In February this year, in the middle of a surreally prolific domestic season, Mayank Agarwal was caught up between hope and fear. Fear that all his runs, 2,000-plus and counting then, could go rudely unrequited. Hope that he could live his biggest dream, to play for his country, sooner than later. When reality sunk in— that the three established openers, Murali Vijay, KL Rahul and Shikhar Dhawan, were giving the selectors and skipper Virat Kohli ample permutational headaches — the hope would ebb. But periodically, his mind would wander, and there came a time, just before the previous edition of the Vijay Hazare Trophy, that his thoughts became all the more cluttered.
That’s when he turned into his state-team skipper and friend Karun Nair, who several of his Karnataka teammates confide in. “You speak to Karun, and suddenly you feel unburdened, less nervous. He’s always composed, soaks up the pressure and rubs on his positivity to you,” Rahul had once said, after the pair had put on a 386-run partnership in the 2015 Ranji final against Tamil Nadu.
Nair himself was ploughing through uncertain times, omitted from the national team after the Australia series, four innings after his triple hundred against England, and unsure of whether he would find his way back into the team. But he empathised with Agarwal and allayed his fears with a simple piece of advice: “Keep scoring like you have been. There will come a time when the runs you score start speaking for you. We have played a lot of cricket together for the state and hopefully, we will do it for the country too.”
An uncluttered Agarwal went on to rack 723 runs in eight innings, fuelling Karnataka to the Vijay Hazare Trophy title. He was proving to be un-ignorable, with heaps of runs coming in the A tours, but Agarwal’s national hopes continued to remain unfulfilled.
He wished his friend and skipper the very best for the England series, but when Prithvi Shaw was preferred to him for the last two Tests in England, he must have felt indubitably crushed.
But a month on, Agarwal finds himself on the brink of living his dream, though when he lands in Rajkot, he wouldn’t be greeted by the familiar, bubbly smiling skipper and friend of his. In what could at best be described an cryptic decision —the entire process of picking Nair in the first place, benching him for the entire England tour, preferring a just-flown-in Hanuma Vihari to him in the final Test of the series and then dropping him eventually — Nair would return to rebuilding his dream from the base, while Agarwal would look to make the best of the break, provided he gets one, unlike Nair.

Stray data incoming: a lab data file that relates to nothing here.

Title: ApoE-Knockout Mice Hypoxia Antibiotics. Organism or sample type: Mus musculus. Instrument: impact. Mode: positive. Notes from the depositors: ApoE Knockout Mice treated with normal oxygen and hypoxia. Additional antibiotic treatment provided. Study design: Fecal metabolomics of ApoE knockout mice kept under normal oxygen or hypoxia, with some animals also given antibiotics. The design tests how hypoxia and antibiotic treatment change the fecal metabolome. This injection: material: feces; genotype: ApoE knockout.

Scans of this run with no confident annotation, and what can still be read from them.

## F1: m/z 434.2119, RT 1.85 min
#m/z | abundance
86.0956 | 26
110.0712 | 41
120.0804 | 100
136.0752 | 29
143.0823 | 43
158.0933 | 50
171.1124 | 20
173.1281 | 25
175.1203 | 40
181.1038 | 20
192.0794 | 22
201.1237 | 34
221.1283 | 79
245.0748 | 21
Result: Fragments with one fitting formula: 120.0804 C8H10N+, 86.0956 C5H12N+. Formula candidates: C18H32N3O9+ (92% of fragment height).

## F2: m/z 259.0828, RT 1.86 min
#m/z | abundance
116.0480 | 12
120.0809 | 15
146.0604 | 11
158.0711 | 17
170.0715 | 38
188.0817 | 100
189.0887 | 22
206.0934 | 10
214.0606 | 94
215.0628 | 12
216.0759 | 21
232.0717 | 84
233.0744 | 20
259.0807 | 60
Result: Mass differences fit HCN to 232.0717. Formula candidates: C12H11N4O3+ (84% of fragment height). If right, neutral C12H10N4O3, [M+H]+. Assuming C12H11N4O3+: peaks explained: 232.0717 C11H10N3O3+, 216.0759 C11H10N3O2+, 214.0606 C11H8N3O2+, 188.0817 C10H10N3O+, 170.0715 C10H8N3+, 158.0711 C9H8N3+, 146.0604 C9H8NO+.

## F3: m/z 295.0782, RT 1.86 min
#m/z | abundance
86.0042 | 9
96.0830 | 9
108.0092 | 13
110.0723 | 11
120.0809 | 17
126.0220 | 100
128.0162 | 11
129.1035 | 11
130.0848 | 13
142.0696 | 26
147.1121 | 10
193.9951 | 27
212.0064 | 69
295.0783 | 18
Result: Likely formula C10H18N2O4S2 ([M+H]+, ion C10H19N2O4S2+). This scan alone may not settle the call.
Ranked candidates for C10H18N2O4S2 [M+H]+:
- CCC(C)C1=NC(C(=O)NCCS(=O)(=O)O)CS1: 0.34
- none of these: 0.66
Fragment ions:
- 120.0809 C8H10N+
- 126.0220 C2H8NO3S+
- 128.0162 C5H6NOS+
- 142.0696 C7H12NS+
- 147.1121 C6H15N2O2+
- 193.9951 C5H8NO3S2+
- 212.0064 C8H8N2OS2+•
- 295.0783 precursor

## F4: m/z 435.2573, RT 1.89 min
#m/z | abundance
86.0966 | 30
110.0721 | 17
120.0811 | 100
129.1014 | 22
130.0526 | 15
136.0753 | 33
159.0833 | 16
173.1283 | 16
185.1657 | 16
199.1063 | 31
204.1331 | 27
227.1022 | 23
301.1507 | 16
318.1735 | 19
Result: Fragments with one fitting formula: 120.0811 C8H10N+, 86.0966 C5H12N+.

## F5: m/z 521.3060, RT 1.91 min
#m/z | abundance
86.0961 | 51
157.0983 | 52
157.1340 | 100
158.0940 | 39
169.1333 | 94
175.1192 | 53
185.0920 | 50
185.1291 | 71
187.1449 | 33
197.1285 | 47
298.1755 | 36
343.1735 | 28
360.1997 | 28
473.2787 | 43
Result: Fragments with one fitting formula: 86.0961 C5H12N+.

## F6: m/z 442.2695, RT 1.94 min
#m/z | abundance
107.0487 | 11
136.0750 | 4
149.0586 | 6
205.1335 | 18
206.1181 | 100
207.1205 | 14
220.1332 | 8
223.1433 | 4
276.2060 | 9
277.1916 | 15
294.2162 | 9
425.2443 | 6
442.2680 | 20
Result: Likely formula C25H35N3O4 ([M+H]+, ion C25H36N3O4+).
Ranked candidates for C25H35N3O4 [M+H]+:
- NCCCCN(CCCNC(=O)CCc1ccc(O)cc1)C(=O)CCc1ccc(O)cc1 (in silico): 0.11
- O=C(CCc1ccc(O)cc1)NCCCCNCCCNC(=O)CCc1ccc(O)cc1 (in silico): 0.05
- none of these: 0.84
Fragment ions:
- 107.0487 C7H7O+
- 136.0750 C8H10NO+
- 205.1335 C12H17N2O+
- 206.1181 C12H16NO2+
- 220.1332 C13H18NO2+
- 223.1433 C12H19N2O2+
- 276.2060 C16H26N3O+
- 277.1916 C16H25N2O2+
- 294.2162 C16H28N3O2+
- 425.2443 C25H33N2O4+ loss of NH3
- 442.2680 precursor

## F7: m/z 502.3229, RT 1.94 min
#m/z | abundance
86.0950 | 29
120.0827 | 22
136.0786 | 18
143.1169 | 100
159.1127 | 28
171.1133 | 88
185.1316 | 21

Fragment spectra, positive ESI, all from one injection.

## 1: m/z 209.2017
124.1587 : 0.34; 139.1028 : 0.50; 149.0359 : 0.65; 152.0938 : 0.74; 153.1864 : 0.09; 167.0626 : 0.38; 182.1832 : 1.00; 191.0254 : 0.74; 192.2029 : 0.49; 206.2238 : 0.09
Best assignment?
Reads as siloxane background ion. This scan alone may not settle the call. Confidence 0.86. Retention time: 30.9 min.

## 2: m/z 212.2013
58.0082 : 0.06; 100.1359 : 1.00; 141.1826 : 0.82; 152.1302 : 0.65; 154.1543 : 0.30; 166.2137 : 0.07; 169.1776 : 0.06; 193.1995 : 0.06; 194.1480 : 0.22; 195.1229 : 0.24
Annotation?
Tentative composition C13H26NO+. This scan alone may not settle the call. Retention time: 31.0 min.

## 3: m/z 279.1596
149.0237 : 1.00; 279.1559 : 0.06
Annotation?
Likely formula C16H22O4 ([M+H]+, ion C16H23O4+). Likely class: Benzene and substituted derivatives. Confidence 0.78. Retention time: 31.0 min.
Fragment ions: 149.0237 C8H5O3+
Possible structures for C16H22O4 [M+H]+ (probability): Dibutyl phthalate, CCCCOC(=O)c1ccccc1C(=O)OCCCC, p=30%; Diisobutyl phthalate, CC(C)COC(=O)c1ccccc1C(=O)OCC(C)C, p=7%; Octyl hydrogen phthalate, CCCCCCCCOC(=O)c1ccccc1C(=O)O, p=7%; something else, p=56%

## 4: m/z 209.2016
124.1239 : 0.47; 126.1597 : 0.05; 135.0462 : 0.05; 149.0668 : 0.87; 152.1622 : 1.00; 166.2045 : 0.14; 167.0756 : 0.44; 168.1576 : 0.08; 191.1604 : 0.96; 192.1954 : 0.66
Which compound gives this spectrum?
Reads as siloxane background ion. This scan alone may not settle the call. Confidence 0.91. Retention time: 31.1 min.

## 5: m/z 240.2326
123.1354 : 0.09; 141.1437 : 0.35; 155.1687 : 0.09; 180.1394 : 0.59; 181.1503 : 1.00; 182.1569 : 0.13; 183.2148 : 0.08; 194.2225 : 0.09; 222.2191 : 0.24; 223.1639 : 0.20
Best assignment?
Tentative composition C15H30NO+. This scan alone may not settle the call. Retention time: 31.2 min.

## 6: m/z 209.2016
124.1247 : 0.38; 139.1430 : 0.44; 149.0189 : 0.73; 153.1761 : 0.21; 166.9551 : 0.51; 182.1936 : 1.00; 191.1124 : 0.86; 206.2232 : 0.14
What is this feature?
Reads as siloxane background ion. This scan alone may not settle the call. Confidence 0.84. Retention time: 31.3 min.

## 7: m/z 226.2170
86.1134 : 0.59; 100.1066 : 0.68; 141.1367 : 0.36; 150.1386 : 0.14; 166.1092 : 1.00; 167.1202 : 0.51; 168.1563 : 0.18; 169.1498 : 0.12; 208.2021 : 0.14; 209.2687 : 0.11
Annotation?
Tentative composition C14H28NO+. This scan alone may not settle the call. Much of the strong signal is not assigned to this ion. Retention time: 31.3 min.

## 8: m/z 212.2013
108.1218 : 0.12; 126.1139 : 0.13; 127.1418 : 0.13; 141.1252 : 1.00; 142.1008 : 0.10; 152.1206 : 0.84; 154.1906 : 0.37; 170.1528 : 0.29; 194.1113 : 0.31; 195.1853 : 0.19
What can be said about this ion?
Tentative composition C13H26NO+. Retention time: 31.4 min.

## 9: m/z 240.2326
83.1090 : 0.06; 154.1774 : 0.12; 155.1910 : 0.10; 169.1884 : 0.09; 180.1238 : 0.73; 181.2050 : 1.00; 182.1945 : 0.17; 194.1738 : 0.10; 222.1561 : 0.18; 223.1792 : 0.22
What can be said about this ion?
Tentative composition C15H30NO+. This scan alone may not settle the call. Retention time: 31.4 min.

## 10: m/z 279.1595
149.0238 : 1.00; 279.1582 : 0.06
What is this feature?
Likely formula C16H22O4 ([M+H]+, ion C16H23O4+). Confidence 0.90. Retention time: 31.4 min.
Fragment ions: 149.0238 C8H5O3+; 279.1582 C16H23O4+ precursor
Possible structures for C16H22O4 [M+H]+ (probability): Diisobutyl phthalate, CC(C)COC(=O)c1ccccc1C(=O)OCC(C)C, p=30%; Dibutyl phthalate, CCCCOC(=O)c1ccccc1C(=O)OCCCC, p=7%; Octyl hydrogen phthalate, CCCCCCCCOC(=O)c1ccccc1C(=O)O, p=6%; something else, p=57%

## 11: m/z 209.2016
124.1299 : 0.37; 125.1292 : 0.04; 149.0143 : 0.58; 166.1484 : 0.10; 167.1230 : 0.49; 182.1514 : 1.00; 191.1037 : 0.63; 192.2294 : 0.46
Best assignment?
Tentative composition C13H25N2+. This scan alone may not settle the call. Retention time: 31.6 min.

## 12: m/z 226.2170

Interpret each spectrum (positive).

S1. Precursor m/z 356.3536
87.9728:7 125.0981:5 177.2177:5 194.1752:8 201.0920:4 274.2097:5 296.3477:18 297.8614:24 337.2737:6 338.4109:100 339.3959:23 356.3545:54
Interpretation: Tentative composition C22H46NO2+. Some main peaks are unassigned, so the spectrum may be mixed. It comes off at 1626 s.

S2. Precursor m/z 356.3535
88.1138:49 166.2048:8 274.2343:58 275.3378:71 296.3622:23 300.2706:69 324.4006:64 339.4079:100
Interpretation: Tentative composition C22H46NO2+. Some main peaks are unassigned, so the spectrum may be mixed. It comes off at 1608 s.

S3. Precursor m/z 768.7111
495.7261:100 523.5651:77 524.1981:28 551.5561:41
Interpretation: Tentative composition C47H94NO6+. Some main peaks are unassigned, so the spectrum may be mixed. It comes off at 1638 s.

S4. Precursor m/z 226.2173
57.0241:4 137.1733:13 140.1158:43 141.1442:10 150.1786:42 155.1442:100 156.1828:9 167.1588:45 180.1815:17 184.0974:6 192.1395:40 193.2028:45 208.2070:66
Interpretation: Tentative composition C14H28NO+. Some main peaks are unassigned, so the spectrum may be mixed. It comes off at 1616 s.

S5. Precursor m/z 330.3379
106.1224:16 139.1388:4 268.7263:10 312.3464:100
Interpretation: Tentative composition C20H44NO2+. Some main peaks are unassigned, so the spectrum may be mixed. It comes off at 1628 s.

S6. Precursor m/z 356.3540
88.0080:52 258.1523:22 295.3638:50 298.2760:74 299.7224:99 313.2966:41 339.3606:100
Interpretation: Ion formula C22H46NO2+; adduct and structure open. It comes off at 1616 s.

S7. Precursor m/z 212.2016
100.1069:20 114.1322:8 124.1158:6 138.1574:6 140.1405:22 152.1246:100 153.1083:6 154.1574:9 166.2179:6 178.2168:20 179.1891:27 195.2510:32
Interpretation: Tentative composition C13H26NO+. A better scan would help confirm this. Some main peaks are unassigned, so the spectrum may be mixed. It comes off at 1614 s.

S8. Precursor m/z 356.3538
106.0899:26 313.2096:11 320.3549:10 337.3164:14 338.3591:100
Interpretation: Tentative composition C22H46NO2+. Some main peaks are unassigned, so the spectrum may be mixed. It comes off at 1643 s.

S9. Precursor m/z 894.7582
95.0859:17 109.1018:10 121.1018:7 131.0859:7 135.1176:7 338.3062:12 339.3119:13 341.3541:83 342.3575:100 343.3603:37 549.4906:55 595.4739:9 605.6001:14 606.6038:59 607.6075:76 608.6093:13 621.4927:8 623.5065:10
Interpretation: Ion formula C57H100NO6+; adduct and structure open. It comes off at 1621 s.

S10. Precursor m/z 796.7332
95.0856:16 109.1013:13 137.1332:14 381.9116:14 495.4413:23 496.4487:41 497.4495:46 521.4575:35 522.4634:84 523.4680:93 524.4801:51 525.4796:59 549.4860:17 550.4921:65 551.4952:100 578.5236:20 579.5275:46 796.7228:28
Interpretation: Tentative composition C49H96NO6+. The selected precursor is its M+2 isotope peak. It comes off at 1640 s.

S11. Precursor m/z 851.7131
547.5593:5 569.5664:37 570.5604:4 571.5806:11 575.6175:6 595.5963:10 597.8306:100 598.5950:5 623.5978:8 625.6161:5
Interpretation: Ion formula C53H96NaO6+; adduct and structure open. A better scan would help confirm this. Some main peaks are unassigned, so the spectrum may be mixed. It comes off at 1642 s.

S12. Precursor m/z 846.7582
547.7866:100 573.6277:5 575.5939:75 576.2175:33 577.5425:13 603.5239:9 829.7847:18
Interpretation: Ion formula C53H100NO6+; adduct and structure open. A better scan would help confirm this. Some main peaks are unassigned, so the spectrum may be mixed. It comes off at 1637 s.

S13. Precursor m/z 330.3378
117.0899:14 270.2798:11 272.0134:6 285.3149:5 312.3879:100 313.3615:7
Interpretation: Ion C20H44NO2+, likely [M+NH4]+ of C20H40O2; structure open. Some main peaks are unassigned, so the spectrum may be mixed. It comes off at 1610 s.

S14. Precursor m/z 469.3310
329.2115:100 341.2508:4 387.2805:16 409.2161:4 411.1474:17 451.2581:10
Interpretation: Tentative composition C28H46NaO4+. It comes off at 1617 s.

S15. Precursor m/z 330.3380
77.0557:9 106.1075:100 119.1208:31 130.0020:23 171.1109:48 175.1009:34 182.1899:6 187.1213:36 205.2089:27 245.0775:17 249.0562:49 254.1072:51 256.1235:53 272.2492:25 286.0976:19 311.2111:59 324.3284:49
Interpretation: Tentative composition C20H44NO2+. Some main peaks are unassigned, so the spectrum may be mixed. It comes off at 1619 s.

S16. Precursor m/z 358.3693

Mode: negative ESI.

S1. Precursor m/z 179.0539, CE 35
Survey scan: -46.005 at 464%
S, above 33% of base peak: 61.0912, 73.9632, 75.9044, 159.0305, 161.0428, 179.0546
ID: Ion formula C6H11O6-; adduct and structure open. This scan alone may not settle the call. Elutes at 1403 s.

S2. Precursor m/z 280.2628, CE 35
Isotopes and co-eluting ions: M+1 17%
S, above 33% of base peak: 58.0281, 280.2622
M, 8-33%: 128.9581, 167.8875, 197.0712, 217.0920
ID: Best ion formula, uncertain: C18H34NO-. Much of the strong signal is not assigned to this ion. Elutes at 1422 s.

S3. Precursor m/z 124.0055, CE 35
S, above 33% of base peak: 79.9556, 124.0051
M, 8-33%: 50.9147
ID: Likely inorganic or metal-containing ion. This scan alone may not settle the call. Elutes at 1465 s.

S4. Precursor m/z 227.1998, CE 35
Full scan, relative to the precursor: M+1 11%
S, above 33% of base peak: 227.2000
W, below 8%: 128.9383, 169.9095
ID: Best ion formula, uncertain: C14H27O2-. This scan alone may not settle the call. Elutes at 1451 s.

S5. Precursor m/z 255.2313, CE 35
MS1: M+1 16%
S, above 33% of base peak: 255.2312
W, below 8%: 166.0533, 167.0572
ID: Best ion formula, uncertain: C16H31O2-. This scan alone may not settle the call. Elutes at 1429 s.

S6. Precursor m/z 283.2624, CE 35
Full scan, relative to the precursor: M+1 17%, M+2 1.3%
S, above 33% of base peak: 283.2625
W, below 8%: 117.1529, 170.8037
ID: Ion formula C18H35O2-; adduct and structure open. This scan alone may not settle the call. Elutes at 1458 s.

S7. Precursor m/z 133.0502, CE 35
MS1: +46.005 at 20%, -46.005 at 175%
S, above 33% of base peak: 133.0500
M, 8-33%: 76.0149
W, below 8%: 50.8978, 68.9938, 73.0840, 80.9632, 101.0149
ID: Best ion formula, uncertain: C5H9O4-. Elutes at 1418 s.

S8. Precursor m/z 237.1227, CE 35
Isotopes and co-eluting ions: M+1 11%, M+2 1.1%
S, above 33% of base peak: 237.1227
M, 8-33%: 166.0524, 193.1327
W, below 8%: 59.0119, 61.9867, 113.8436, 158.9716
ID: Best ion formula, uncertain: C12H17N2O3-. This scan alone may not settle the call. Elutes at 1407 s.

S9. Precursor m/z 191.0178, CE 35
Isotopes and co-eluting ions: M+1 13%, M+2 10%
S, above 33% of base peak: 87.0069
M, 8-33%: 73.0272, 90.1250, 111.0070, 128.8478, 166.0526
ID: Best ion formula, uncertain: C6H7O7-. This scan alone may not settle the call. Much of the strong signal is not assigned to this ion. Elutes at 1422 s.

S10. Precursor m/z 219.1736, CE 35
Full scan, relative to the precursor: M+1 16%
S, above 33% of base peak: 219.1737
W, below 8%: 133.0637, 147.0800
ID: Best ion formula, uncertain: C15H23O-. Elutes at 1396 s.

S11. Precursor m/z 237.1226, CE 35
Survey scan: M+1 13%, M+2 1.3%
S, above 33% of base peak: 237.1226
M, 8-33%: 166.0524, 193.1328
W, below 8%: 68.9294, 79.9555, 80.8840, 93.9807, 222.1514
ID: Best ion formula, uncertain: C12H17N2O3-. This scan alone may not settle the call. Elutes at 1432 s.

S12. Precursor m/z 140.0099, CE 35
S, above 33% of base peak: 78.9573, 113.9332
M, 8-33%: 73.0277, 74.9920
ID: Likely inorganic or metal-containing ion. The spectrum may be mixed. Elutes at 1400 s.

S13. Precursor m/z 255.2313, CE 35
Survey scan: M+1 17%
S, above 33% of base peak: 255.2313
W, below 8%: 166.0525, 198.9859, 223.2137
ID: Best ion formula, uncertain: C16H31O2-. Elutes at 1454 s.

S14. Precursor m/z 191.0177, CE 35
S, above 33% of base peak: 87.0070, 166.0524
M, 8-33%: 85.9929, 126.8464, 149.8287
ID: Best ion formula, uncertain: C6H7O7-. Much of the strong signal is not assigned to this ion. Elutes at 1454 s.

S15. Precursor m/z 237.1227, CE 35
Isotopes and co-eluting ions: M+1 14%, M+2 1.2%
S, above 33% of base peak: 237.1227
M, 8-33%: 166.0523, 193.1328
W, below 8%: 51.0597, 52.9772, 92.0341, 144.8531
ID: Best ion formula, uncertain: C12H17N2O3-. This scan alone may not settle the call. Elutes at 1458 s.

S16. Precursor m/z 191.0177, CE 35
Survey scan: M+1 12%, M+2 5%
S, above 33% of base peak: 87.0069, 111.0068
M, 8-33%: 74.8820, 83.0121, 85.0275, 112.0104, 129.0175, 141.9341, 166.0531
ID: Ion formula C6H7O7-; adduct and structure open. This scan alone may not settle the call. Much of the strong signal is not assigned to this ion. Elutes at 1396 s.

For once, Nair couldn’t hold back his agony. “It is difficult, naturally for a human being, it’s difficult to handle that situation, or to take that as a human being,” Nair said on the sidelines of the Board President’s XI-West Indies warm-up game. “But the team management and everyone else involved make a decision, and me as a player has to accept it. There’s nothing else I can do. Whenever I get an opportunity, I will let the bat do the talking. I can’t be saying anything else on that.”
Or in other words, he just needs to do what Agarwal had been doing all this while, to rewind his own piece of advice to Agarwal, score runs against all and sundry, on all varieties of pitches, against seam and spin, bounce and swing, keep knocking at the door until it swings open, and reclaim the trust of the team management, for whatever intriguing reasons it was fractured. The background doesn’t look as grim as it was for Agarwal, who was vying to displace three established openers, before two of them fell into a wretched slump, and the third retrieving himself in what was prospectively his last opportunity. He is vying with a similarly uncapped batsman, Prithvi Shaw, nearly a decade younger than him. Few would have conceived such an eventuality in February, when Agarwal was rampaging all those runs.
Filling the spots
Nair’s plight’s not as dire as it was for Agarwal back then – it’s no exaggeration that India have a flimsy lower middle-order. A specialist number six was dearly missed several times in the England series. Vihari, however resolute he looked in the Oval Test, is far from nailing down a spot. That Rohit Sharma is not in the squad means he’s no longer in the larger scheme of the selectors, despite his rich vein of form in limited-over games (then, it has been the leitmotif of his career). A bad series for Vihari, coupled with banner scores for Nair in the Ranji Trophy, could bolster the latter’s case, and the Karnataka pair could reunite and live their youthful dream together.
Agarwal’s latest fear would be whether Nair’s fate could befall him. It’s unlikely, though not unfounded, precisely for the reason that India would look to experiment with a few opening combinations, revolving around the axis, KL Rahul, as they wouldn’t be playing any more Tests between the West Indies series and the Australia tour.
Moreover, India are hard-pressed to unearth a new pairing for the series Down Under, and Agarwal could at least get more opportunities than Nair. Returning to Vijay and Dhawan, the latter more so, will be a retrograde measure. Hence, Agarwal could end up getting a longer rope than the unfortunate Nair.
So in a sense, where the story of Agarwal’s persistence reaches fruition, the narrative of Nair’s comeback begins to take shape.